The connection between food production and environmental sustainability isn’t a new concept in many fields, including the natural products industry. But the effort to address the environmental impact of Americans' dining habits has been slow to seep into America's nutrition policy, until now.
For the first time, the Dietary Guidelines Advisory Committee, the group tasked with creating the blueprint for federal nutrition policy, is exploring how its dietary recommendations should promote foods that are sustainably grown and have the least environmental impact. The group has formed its first workgroup focused on sustainability and hired consultants including Kate Clancy, a senior fellow at the Minnesota Institute for Sustainable Agriculture, to provide guidance as it crafts nutrition guidelines for the next five years.
In January, Clancy made a presentation to the committee that addressed the far-reaching environmental impacts of our current food system, including erosion because of poor soil management, loss of biodiversity and methane emissions produced by large-scale cattle operations. Her recommendations for future, more sustainable eating guidelines included lower-meat diets and a preference for locally grown produce and sustainably caught fish.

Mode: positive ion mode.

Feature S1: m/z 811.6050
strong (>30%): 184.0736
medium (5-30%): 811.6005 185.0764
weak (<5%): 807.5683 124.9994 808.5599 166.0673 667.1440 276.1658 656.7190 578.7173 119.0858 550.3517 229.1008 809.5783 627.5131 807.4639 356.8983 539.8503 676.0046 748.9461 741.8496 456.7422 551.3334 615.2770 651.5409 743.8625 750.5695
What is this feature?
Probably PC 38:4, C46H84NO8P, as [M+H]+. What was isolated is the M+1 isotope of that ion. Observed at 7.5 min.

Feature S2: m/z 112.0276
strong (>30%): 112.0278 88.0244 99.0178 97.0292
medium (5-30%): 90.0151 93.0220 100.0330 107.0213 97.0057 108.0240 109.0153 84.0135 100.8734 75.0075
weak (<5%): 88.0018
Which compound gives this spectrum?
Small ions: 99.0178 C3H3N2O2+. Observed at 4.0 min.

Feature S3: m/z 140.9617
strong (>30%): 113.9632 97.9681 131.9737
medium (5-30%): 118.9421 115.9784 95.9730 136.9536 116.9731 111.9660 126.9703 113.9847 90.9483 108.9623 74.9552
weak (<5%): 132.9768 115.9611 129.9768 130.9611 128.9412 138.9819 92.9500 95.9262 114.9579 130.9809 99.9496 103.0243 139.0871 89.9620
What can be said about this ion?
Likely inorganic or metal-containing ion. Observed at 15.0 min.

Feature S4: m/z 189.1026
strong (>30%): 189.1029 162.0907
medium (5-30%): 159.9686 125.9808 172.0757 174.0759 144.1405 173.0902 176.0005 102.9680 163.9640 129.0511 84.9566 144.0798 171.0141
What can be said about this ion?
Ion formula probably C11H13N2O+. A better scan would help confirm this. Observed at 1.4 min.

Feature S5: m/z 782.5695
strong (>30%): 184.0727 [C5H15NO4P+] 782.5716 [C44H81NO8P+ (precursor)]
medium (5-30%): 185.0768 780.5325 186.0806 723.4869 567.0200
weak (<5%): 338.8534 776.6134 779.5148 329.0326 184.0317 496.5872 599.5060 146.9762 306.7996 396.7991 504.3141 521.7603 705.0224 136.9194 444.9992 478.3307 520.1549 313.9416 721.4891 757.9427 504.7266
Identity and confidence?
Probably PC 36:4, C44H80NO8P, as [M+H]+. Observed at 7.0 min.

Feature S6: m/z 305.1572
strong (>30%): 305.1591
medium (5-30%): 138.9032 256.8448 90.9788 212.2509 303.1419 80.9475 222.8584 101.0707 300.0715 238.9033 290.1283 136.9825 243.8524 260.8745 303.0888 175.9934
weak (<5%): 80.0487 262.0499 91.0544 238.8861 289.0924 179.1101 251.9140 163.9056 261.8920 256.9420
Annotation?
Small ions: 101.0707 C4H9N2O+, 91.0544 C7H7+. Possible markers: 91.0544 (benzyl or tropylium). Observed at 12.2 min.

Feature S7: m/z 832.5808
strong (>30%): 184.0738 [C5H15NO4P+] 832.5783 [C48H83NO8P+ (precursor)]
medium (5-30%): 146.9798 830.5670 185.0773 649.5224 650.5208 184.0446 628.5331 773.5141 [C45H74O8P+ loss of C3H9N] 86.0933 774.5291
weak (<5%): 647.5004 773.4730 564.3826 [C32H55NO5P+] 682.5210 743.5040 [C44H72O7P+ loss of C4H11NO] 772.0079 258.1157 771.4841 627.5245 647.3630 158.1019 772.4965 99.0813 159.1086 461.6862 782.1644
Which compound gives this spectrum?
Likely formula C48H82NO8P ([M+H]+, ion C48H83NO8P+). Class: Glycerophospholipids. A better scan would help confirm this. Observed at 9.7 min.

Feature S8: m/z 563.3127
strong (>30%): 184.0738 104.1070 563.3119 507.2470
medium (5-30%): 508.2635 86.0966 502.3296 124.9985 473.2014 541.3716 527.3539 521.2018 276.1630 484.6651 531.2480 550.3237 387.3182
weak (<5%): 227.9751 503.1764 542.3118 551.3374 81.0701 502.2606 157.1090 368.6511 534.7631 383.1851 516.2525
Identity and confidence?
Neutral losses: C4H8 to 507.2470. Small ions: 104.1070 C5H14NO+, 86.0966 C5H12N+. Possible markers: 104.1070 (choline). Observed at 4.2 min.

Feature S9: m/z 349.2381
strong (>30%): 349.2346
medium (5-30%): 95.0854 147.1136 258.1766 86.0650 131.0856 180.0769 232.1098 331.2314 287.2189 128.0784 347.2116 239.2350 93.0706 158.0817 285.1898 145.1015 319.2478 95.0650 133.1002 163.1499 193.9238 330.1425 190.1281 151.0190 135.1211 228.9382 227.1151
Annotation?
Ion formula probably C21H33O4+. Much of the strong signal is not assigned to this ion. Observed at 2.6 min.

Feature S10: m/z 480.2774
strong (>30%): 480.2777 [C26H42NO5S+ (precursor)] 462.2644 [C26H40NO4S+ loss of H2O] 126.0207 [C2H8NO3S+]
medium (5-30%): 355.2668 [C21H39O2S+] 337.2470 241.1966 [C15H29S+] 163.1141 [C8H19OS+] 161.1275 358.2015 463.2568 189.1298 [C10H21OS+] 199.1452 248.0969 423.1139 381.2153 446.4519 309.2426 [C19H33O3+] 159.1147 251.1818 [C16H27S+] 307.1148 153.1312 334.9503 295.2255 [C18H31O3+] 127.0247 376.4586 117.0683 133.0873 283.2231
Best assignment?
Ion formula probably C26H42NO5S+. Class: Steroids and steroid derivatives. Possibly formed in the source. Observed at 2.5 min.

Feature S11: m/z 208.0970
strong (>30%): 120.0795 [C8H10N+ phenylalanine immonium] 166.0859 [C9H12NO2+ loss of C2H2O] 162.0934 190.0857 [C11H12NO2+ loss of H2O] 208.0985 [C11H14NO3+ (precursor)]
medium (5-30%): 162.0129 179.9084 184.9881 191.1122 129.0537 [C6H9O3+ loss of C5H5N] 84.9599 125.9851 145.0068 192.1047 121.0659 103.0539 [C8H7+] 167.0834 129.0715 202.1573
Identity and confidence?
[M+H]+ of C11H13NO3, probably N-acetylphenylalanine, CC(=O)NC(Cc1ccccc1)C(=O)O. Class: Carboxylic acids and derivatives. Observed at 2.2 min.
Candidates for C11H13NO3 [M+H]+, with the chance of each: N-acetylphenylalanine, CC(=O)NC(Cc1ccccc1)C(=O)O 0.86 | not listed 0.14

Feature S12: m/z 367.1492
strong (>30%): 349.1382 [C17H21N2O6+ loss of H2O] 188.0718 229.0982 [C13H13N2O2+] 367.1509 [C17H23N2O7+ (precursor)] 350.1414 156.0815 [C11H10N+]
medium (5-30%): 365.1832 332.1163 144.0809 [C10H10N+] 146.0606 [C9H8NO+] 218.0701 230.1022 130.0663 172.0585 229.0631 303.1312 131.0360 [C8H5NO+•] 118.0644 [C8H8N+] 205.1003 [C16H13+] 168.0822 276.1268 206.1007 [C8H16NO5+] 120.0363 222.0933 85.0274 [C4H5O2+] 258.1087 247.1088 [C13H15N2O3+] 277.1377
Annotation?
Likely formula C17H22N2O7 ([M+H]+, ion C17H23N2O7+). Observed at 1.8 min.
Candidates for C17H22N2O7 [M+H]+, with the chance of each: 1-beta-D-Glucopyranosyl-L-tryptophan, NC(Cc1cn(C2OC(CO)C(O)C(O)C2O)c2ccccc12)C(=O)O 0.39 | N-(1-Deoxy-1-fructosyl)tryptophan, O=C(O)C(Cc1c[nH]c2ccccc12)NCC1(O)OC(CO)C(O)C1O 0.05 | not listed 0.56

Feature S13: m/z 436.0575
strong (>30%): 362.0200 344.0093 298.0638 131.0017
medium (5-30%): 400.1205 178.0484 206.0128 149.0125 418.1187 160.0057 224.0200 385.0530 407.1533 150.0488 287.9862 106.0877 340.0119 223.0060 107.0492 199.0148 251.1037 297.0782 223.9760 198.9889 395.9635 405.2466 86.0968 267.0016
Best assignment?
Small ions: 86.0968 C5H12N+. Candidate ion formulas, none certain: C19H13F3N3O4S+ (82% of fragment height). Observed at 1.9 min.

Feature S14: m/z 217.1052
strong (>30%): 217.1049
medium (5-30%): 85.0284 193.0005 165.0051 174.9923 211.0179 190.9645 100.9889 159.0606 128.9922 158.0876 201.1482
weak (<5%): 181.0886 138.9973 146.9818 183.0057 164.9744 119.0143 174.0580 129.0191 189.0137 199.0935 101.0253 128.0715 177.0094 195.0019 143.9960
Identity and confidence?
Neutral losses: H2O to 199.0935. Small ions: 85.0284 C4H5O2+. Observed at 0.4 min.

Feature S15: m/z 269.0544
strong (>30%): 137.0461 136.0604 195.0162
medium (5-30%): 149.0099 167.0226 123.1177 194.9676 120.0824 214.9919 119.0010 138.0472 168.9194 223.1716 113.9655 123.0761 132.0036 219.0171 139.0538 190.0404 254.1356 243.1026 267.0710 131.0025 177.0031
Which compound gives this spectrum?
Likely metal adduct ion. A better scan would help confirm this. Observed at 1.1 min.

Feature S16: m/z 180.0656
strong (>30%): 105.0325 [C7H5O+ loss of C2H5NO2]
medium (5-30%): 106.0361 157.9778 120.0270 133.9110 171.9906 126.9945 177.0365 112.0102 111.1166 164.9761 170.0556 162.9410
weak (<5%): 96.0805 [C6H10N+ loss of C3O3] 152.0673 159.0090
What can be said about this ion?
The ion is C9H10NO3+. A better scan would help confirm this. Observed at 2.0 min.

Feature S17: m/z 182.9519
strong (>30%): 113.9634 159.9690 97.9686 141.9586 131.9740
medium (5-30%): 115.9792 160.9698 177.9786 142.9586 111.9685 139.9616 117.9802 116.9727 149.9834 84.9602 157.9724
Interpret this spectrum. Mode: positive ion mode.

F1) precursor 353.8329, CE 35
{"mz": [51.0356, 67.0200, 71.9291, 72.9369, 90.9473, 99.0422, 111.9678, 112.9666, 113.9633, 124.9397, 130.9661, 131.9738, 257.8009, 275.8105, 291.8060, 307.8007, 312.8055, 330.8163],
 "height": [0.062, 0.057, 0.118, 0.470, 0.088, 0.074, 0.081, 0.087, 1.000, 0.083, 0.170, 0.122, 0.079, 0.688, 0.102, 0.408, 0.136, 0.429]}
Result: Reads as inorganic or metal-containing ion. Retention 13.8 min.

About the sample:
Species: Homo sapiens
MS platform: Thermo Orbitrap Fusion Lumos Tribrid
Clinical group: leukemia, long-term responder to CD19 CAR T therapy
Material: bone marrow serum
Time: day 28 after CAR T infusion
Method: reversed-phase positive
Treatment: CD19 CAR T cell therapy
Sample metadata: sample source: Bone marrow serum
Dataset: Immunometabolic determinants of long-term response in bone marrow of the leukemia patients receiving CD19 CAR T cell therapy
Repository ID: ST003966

Here’s the full powerpoint.
You can also watch a video of her complete sustainability presentation to the dietary guidelines committee.
Some are seeing this shift in thinking as a dangerous “nanny-state intrusion” on Americans' personal freedom to eat what they want without considering the consequences. But for for the companies and organizations who prioritize local produce, sustainably raised meat and organic ingredients, this policy direction is right on the mark.